Alumna Jodie Chinn brings empathy to political debate

In 2015, a year of general elections in the UK, Jodie Chinn’s BA Design graduation project, “House of Covvens”, attempted to envision a more equal society, questioning the hierarchies of Britain’s parliamentary system and incorporating feminine-coded knowledge. Jodie is now revisiting and expanding the project to fit the even more troubled political environment of today. For two weeks in May, she will hold ‘House of Covvens – South East London’,  an exhibition and event series centred around ten ‘Covvens’, non-hierarchical discussion spaces where everyone’s voice is welcomed and value. Jodie explains:

“When you’re exchanging information in our society, it’s often about the person who can talk the loudest, and it’s hierarchical. This project is about everyone having the space to talk and share what they know, it’s aiming to create a comfortable environment for expression. Halfway through the Covven, everyone is given the chance to reflect on what we’ve discussed, and make a clay object to represent this reflection. We then go around and let everyone explain what they have made, giving everyone the chance to speak and process their thoughts. People can leave their object in the space and these will collect together over the two weeks with a final event on the 29th of May presenting the process of the project. It’s not necessarily about coming up with ideas, but about creating a space for people to share thoughts and learn from each other. As part of this event there will also be foraging walks and sound performances on the new, quarter and full moon!”

On developing the initial concept:

“My inspiration for this project started with the Marshall McLuhan quote: “We shape our tools and thereafter our tools shape us”, which got me thinking about how the systems in our society are shaped by our beliefs and therefore perpetuate them. Seeing this from a feminist perspective, our society favours human forms of expression and communication which it believes to be ‘masculine’,  such as competition and rationality, whilst undervaluing what it perceives to be ‘feminine’ traits such as empathy, cooperation and intuition. I started to look into the UK’s parliamentary system, and imagined how we could integrate currently undervalued forms, such as empathy, to reduce the hierarchies that exist in our society, which resulted in a design for an imagined political system.”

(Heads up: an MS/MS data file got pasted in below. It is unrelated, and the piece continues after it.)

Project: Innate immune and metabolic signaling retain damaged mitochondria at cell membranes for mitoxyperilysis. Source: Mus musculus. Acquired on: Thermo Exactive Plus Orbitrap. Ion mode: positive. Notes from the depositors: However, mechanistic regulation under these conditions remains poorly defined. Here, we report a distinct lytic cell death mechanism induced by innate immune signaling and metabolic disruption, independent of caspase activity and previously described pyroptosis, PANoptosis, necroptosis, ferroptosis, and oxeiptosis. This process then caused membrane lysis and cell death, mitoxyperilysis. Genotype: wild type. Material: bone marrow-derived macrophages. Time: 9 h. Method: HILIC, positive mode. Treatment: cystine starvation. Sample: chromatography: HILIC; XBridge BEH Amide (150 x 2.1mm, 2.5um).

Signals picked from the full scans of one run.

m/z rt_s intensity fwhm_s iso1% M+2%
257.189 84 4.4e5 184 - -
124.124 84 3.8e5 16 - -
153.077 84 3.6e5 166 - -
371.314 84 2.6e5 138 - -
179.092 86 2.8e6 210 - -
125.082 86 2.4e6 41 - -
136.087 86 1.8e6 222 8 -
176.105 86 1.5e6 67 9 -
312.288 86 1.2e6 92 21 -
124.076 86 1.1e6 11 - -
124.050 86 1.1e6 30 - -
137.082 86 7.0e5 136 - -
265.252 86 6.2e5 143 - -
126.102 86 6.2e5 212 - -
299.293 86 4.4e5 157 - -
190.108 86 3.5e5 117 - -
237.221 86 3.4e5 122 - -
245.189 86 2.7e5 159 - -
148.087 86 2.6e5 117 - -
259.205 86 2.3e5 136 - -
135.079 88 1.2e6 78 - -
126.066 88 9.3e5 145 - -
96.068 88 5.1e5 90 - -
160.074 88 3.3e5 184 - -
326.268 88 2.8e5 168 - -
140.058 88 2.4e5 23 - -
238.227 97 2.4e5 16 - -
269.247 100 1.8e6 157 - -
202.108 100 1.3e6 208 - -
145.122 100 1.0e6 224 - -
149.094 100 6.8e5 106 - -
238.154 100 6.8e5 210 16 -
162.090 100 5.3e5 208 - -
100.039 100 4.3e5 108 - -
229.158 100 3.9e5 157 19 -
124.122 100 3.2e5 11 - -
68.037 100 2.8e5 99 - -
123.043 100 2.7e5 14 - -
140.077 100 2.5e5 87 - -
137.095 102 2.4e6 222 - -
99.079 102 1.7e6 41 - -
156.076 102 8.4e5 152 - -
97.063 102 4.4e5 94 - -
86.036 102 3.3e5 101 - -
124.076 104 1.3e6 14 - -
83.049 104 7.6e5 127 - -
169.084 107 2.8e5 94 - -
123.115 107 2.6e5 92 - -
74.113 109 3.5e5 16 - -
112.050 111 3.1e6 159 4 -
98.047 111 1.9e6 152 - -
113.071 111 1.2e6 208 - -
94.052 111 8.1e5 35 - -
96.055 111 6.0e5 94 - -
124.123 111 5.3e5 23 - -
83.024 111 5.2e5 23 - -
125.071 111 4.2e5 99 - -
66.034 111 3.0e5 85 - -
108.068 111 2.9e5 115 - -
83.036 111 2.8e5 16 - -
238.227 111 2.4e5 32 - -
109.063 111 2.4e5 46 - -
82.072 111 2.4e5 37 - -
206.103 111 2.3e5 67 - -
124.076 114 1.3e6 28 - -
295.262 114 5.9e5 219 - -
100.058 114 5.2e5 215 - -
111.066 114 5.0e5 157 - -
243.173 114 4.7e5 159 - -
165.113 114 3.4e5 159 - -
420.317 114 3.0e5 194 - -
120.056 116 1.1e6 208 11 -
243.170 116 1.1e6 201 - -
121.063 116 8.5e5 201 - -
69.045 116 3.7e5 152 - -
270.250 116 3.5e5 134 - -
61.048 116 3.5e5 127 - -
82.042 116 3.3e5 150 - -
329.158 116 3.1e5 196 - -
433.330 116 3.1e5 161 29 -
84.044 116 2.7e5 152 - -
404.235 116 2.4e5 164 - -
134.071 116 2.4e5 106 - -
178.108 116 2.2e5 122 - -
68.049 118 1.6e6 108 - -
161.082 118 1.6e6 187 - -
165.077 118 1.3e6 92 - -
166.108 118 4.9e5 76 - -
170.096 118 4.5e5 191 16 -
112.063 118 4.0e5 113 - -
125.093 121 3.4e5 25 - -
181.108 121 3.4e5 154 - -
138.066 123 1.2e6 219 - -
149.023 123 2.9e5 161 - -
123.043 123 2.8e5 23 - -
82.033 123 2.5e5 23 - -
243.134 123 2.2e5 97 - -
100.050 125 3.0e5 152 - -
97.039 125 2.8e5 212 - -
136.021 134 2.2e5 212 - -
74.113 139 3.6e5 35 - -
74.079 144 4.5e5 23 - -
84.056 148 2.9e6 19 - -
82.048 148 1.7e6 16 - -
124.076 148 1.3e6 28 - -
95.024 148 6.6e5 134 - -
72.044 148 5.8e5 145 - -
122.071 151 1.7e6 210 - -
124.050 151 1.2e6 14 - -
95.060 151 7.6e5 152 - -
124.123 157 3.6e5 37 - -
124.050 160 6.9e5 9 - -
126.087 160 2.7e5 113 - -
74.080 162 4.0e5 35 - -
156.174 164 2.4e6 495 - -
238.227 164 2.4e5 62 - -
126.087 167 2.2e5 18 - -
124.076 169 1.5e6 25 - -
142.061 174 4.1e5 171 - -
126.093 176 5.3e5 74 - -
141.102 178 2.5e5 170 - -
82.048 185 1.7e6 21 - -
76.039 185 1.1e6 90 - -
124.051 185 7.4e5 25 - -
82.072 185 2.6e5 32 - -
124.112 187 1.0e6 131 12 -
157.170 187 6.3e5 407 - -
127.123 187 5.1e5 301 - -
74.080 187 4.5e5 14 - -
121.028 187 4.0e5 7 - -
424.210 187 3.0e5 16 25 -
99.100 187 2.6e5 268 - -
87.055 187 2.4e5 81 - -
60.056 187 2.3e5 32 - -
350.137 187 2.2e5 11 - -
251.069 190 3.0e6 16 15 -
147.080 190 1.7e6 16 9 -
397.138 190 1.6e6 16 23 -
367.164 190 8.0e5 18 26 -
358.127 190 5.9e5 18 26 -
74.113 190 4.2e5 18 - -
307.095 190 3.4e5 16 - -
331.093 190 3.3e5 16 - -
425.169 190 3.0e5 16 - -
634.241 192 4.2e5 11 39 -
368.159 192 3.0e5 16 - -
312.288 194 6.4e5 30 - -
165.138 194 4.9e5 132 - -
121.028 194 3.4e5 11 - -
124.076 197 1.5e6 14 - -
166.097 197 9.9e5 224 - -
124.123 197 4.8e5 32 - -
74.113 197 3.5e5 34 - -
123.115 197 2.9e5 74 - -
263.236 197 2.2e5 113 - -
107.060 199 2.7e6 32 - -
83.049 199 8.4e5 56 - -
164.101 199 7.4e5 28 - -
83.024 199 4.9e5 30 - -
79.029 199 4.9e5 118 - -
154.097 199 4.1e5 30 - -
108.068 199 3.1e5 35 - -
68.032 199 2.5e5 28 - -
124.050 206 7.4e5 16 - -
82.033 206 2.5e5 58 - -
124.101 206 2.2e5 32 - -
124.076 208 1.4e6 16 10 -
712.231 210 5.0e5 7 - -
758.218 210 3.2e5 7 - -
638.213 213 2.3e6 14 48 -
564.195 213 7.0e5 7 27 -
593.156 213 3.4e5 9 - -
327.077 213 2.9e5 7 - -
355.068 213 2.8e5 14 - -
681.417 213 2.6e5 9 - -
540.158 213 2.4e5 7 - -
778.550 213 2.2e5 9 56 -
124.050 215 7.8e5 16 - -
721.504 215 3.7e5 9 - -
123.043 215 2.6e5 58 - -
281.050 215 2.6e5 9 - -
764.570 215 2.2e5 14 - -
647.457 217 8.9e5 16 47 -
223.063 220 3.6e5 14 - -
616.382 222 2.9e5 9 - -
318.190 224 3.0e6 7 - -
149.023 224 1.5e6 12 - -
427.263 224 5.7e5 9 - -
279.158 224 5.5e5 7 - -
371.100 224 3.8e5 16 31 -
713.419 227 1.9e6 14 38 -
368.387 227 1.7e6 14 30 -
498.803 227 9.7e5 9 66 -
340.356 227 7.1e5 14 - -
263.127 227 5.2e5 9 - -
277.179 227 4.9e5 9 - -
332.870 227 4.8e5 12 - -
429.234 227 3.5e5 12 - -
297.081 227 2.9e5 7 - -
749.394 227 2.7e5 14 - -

“For this design I researched belief systems and practises outside of this society which display a more equal use of human traits and was especially inspired by shamanism and Wicca. In my research I found that in shamanic cultures women are often shamans, and a shaman has a role that could be compared with a combination of a doctor, a political leader and a psychologist in our society. These are all very revered professions typically associated with men. I thought that was really interesting, so I did more research into shamanic ceremonies, in which the shamans use rhythms collected from plants and animals to contact the spirits and receive information, for example how to heal someone. An MP is also someone who is meant to represent and serve the people of their constituency, like a vessel of the public, and politics should be societal healing, but it’s not working in this way now.”

“The Covven is how people would gather together to discuss issues and support one another in this imagined society. The term ‘Covven’ is borrowed from Wicca, a religion whose beliefs and practices seem to actively aim for a lack of hierarchy and are about individual and collective empowerment.”

On feedback received from previous participants:

“During my final year at Goldsmiths I held Covvens to test out the design and through this recognised the value in actually doing them, which has brought me to the project I am doing now. I’ve held Covvens with about 200 people in the last two years. Many participants have said it was the first time they have ever felt comfortable talking about politics. Many people have said that they might have all known each other well, but they’d never sat and discussed politics and society together.”

How come traits associated with femininity are seen as weaknesses?

“Our society has attached ‘masculine’ to ‘male’ and ‘feminine’ to ‘female’, and it sees men as superior. In capitalism, competitiveness and rationality are the most revered. Empathy, feeling and intuition can’t be quantified, so maybe they are seen as holding back progress, they won’t benefit society in a monetary way. But this lack of balance in human traits and this ‘rational’, competition-focused society is creating great inequalities and is also massively destructive towards the environment, because we’re not recognising our connection to it. We desperately need more empathy!”

On studying at Goldsmiths and her current practice:

“I like to call myself an artist now, more than a designer. The Goldsmiths course was great for encouraging us to look at society, people and how they interact. That’s why I chose it, because I wanted to think more in those terms, but following the course I have moved more towards the arts and personally feel more freedom in seeing myself as an artist.”

If Jodie’s project sounds interesting to you and you have some spare time in the second half of May, it’s worth knowing that she is looking for volunteers! Participants would help with preparing the space before each discussion takes place and with running the event. There will also be opportunities to look after the gallery space whilst the exhibition is open to the public. Send a short email about you and why you would like to participate to houseofcovvens[@]gmail.com.